At a time when music schools seem to be mushrooming all over, selecting a top-notch institute and then getting into it is something else, altogether. But, for the record, the True School of Music, based in Mumbai, has a rich legacy, unlike other such schools today. With trainers like Shubha Mudgal under its belt, this music school can boast of nurturing special talent and, in the process, leading its students to embrace an illustrious career.

The True School of Music was founded by Ashutosh Phatak and Nitin Chandy and  runs flawlessly under the guidance of chief executive officer Julia Leggett, who is no stranger in the industry with her exposure and experience that spans more than a decade. Before True School, she was executive director and then chief executive officer at the Academy of Contemporary Music, London,UK. Excerpts from an interview:

When and how did you catch the music bug?

I was in my first band at the age of 14. Even before that, I would sing along to records for hours! I literally wore the needle bare. I loved all chart music and growing up in the ’80s had its own effect. I could easily follow the iconic bands of those days.

My first band experience was fantastic. I loved playing live and performing in front of an audience, which would naturally boost my confidence level. And that feeling was incredible. I honestly believe much of the skills I use today as an adult came from those early years of live music. Besides, I also had tasted success as a songwriter.   

Prior to the True School of Music, you were heading the Academy of Contemporary Music in the UK, so how did the idea of venturing in the Indian scenario happen?

The founders at True School contacted me via a mutual associate as they had this idea of opening a music school in Mumbai and wondered if the ACM could help. So they visited the ACM campus and spent a few days with me and my team and it was very apparent that we shared the same values. When the school became a reality, they asked me to be their chief executive officer and I jumped at the opportunity.

How realistic did you feel initially about the whole project and its overall outcome?

See, starting something ground-breaking takes vision and commitment and I must say the founders at the True School had both and, naturally, it was quite easy for me to buy into their conviction.  It took me some time to understand the potential of the school as I had to learn all the market nuances and, in particular, the needs of students and parents. Once I had understood those fully, it was important to create a range of courses that suited and met the demands of both. I continue to have complete confidence in the programmes that we create, especially as these are designed by our chief academic officer, Joachim Junghanss. As a Fulbright grantee, he has a degree from the prestigious Manhattan School of Music in New York, where he’d worked as an active musician and a teacher for many years. 

Did you ever feel you were taking a risk while opening the school in India, especially when you had a school already thriving in the UK?

I had some trepidation in making this move. My Dad was born and raised in Mumbai so I felt very connected with India but it was still a leap of faith that I would be happy here. That said I have enjoyed every minute of it. Everyone has been so welcoming and I have really enjoyed getting to know India and all its wonders. I particularly like all the festivals — there’s always a celebration!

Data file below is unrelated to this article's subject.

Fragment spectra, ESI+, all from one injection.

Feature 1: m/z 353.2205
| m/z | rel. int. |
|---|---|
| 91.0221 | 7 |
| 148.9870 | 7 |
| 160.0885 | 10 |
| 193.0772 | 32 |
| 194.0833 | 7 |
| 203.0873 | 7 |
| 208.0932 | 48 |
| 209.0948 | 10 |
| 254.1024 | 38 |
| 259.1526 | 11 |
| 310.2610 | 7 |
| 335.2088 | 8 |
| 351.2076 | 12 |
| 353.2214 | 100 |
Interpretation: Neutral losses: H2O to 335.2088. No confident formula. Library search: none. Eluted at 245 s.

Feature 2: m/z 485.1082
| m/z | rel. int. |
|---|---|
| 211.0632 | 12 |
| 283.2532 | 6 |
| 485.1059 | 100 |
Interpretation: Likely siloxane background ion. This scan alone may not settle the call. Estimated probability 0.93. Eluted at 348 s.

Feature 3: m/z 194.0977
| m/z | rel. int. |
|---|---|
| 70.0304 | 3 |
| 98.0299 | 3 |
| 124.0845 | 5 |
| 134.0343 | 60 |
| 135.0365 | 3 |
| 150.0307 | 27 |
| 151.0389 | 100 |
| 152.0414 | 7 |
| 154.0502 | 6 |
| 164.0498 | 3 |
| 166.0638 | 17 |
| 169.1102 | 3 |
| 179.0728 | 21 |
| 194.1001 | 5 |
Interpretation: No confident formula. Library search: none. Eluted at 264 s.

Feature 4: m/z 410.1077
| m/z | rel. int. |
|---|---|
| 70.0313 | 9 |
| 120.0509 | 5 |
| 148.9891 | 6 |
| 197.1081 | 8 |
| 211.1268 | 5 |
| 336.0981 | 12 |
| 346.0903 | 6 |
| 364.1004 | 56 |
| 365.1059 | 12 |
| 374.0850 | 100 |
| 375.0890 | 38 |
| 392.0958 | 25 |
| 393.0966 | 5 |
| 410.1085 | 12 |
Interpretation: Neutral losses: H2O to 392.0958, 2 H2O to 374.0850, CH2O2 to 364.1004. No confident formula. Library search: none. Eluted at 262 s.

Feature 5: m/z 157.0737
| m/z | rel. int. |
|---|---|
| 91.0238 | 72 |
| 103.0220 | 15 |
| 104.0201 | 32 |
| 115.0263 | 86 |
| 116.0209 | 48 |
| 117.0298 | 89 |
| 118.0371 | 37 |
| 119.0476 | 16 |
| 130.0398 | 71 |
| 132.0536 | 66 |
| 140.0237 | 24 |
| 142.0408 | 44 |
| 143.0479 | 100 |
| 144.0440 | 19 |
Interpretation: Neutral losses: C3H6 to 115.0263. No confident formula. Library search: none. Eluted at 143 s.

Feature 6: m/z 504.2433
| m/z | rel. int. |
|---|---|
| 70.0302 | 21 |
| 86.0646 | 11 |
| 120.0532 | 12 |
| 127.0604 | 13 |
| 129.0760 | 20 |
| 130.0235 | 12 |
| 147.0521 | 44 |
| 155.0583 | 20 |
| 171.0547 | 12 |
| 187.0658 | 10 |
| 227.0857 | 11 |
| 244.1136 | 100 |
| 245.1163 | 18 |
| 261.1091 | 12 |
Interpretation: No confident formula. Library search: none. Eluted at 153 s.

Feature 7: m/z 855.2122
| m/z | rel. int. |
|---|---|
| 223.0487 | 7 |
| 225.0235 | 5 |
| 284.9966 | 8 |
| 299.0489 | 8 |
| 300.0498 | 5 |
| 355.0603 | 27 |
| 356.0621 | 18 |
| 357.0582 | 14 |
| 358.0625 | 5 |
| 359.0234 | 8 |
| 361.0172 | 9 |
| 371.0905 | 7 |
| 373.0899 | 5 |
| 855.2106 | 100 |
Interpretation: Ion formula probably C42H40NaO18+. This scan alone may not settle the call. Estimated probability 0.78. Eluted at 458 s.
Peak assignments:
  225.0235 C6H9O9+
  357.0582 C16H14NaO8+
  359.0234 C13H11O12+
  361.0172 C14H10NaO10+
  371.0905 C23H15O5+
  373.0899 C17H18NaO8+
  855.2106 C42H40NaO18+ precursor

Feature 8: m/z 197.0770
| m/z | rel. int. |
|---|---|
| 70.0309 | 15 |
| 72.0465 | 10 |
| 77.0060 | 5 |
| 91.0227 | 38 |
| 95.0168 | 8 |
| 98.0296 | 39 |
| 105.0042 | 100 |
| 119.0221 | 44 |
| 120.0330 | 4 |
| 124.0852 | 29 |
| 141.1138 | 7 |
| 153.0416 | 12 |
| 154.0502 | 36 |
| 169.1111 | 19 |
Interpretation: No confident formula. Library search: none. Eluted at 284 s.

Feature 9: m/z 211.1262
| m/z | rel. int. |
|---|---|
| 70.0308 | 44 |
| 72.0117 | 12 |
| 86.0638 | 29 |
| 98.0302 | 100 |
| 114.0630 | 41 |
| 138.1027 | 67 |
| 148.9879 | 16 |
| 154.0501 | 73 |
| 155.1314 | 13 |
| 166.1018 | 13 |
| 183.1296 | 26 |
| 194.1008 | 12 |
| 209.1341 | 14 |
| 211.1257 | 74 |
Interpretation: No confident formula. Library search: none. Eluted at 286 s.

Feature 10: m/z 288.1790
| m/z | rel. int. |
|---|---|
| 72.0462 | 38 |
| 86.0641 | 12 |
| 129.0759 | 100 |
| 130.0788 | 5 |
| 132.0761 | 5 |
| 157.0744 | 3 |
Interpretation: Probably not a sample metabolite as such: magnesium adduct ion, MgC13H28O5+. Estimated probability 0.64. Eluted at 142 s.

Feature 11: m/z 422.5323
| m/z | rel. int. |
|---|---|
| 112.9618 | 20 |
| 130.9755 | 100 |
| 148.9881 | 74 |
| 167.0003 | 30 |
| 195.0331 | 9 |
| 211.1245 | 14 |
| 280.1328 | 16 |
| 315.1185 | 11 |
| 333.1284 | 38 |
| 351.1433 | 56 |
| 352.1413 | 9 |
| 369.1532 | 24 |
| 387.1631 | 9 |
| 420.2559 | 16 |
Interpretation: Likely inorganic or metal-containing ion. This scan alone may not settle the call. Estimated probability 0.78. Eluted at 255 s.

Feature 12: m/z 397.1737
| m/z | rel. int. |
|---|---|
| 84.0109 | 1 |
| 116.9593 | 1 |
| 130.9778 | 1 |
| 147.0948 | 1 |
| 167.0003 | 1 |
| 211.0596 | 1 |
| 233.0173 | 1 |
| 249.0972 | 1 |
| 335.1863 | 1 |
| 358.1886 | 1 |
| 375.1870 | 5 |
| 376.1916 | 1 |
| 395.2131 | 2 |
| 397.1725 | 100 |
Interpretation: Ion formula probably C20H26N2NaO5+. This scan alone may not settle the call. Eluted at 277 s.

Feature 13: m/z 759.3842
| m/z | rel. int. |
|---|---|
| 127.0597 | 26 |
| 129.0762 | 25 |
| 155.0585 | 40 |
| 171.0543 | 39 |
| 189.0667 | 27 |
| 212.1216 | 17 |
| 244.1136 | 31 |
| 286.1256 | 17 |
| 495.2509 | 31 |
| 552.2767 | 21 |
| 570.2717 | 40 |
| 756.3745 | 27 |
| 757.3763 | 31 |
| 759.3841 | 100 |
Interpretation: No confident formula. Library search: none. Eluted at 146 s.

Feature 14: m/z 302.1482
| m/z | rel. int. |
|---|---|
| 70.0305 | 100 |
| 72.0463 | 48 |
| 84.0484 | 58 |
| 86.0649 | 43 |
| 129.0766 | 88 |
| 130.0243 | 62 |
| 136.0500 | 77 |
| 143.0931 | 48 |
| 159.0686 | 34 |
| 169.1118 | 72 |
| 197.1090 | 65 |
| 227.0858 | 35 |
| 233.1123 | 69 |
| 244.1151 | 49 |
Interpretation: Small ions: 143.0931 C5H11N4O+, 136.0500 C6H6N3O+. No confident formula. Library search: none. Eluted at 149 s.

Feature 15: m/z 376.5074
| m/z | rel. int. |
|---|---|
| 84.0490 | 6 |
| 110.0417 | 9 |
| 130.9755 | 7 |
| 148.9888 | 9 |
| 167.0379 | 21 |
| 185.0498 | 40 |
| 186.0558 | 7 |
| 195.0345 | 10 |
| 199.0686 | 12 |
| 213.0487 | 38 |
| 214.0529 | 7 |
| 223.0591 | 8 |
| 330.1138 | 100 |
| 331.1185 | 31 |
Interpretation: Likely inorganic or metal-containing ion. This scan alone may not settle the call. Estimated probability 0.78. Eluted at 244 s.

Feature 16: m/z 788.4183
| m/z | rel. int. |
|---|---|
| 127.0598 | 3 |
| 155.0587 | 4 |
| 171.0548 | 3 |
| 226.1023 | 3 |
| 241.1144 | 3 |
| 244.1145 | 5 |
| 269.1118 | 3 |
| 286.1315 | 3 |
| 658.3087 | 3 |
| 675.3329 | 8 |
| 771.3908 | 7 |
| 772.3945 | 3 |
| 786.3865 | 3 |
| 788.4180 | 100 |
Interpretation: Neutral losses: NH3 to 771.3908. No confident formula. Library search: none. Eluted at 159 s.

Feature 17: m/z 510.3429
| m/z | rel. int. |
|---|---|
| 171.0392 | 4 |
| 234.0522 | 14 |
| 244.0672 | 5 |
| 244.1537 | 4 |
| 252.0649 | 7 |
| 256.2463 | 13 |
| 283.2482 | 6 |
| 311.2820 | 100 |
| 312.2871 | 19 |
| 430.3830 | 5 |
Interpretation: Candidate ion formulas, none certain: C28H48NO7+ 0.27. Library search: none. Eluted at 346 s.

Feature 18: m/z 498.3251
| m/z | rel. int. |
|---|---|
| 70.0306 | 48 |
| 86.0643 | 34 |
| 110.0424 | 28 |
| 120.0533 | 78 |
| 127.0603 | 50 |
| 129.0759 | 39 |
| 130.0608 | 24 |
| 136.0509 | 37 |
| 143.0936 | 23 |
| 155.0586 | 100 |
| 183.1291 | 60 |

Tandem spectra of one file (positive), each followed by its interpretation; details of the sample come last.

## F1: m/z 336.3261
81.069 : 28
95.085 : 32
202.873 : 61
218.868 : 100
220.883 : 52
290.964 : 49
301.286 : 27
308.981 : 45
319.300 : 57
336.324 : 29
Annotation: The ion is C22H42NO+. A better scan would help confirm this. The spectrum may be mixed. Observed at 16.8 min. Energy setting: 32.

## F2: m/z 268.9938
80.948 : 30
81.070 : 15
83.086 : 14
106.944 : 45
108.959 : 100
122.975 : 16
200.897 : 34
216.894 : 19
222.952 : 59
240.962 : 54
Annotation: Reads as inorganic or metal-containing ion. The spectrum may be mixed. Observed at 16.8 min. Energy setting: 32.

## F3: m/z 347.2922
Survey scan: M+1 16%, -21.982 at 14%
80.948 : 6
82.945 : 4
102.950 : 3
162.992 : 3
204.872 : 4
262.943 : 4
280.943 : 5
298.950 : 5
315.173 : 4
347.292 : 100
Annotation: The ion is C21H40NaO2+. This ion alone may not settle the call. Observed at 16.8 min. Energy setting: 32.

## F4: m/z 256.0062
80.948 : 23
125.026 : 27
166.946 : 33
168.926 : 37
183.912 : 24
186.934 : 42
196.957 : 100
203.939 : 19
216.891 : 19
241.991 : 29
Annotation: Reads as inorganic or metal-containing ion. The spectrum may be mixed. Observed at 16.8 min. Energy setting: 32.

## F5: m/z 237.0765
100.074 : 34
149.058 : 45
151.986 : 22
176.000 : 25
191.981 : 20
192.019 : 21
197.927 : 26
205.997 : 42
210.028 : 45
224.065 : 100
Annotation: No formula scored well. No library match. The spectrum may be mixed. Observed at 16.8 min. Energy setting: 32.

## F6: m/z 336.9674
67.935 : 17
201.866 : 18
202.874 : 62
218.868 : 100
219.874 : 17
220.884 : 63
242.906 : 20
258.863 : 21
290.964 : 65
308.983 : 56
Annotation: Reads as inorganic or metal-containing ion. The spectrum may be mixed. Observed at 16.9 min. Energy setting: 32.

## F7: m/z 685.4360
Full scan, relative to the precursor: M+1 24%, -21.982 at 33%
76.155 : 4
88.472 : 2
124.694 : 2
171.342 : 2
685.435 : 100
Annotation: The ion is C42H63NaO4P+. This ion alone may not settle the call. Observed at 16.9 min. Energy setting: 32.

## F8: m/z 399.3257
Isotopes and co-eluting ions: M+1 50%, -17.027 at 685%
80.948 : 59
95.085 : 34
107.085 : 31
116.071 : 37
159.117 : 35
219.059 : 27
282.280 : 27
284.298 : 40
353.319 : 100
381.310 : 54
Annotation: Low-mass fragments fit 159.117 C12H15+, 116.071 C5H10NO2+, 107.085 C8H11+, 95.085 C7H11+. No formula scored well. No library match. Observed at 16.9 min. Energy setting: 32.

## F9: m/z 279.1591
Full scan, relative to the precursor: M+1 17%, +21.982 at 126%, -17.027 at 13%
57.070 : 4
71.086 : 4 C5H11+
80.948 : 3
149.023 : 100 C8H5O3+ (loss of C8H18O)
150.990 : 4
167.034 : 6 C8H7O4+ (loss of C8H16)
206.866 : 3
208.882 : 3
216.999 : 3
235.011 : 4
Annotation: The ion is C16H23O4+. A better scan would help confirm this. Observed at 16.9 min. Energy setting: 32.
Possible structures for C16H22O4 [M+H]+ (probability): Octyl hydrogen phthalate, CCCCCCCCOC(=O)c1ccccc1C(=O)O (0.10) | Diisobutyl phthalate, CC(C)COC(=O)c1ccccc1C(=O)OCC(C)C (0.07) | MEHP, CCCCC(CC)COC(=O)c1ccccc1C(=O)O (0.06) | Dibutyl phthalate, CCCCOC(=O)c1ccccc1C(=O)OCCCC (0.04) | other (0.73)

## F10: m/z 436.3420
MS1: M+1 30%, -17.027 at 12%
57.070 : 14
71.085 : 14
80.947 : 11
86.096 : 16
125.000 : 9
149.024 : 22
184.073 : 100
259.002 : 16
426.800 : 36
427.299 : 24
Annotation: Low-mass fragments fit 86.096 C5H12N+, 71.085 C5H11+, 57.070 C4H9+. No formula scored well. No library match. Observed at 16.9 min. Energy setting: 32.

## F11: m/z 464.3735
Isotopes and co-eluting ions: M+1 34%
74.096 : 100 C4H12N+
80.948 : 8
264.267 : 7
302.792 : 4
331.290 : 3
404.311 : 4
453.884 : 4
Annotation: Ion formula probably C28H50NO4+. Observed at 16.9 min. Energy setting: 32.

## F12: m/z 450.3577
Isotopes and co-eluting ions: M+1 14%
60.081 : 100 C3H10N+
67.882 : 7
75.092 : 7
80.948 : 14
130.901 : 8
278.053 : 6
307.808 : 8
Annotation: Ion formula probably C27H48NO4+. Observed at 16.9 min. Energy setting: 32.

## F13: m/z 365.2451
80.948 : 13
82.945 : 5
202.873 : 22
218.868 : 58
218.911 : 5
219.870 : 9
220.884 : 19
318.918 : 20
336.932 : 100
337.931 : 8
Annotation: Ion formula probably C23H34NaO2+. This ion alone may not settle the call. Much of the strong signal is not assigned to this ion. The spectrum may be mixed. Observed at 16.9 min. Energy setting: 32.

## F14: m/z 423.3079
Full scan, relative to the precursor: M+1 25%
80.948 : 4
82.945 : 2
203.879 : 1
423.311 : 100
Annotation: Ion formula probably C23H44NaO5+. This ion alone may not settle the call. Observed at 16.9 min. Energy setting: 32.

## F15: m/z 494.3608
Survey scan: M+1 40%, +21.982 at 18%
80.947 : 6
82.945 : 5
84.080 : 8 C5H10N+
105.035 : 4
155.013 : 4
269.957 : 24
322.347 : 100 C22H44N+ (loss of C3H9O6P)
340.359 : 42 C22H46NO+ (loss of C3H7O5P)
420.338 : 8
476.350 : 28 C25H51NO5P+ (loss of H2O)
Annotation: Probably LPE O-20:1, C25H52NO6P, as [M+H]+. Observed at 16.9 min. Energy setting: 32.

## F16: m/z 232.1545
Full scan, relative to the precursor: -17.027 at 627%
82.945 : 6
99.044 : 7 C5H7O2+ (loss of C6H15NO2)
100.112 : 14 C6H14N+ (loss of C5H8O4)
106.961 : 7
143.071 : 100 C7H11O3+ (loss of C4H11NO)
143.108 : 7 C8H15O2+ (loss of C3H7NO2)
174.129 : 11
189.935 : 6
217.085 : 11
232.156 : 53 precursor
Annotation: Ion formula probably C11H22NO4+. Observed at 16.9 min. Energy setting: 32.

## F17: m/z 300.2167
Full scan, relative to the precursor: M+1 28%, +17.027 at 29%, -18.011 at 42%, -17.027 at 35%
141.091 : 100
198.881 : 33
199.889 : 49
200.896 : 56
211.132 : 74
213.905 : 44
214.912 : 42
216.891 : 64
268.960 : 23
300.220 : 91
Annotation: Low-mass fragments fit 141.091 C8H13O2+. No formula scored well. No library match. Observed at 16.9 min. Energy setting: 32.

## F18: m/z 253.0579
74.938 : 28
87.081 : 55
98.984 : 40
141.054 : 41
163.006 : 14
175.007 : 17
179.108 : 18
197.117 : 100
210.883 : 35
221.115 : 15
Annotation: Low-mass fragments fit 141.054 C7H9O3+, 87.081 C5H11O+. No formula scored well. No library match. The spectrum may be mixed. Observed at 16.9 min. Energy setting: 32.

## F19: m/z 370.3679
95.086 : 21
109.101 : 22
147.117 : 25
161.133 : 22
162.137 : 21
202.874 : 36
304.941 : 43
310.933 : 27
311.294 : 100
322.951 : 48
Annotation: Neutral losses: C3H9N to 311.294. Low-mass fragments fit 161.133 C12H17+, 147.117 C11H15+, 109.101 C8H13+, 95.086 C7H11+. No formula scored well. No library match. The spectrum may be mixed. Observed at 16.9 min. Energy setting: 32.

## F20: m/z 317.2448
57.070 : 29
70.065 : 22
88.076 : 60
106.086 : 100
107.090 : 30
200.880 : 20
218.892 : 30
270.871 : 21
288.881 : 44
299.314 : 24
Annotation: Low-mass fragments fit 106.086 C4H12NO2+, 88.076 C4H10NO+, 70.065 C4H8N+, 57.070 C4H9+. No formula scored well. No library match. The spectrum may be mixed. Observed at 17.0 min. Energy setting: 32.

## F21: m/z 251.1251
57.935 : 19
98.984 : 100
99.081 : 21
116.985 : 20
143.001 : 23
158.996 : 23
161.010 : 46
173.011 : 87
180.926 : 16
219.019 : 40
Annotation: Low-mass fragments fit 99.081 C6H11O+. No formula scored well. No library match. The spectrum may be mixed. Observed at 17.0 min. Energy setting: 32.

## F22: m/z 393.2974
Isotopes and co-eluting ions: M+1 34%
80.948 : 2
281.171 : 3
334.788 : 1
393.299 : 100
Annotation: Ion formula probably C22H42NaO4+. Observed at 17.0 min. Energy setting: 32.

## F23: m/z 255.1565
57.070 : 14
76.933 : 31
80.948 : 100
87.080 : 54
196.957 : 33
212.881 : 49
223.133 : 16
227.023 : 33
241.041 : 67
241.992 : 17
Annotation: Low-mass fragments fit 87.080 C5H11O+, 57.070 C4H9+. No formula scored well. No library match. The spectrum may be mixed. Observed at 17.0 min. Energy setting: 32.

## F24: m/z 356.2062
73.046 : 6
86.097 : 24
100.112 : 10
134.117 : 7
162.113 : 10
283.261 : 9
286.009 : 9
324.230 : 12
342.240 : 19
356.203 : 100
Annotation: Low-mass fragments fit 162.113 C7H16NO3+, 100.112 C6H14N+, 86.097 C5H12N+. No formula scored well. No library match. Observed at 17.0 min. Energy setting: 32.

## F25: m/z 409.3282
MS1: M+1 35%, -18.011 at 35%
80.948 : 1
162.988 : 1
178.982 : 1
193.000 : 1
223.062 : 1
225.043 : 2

In terms of professional development, I have learned much about what it takes to be effective in a new culture. I believe I’ve become a better leader for the experience and I feel truly blessed by the opportunity.

Opening a music school, devising online platforms, developing industry connections and creating youth academies — how tough was it?

The hardest part during my time in the UK was actually convincing the music industry that formal music education could develop artists, producers, DJs and music business executives. When I began my time at ACM in 2004, it was relatively unknown in the UK music industry. I felt this needed to change and so I began reaching out to key industry entities.  One of my early successes was that the ACM was the first school to be featured in the UK music industry magazine Music Week, which was a great milestone. During that time I created the Business Development Centre which was dedicated to working with students to create industry connections. That innovation helped win the ACM the prestigious Queen’s Award, which is something I am personally very pleased to have influenced. 

With alumni like Ted Dwane, Newton Faulkner, Zomboy and others under your belt, how easy is it to attract students?

Success stories like these are great for reinforcing the relevance of formal music` tuition.  As I said earlier, the UK music industry hadn’t really acknowledged the role music schools play in an artist’s development.  Now, when you list every successful artist that has been to music school, it is pretty impressive. Adele, for example, famously went to The Brit School. These are, of course, the big names but there are literally hundreds of success stories where students are making a long term career in music.

The True School is only three years old but has already seen many of its graduates go on to make music their career and this can only go from strength to strength as we and our students further establish ourselves in the Indian music scene.

How has your school maintained its niche?

Our niche has always been to equip musicians with not only musical learning but to develop them as commercial artists of the future. We do this by sharing with them invaluable insights and training in how the industry works and how to maximise their work commercially. This is unique in India and is the bedrock of our school’s philosophy.

By Krishnasish Dasgupta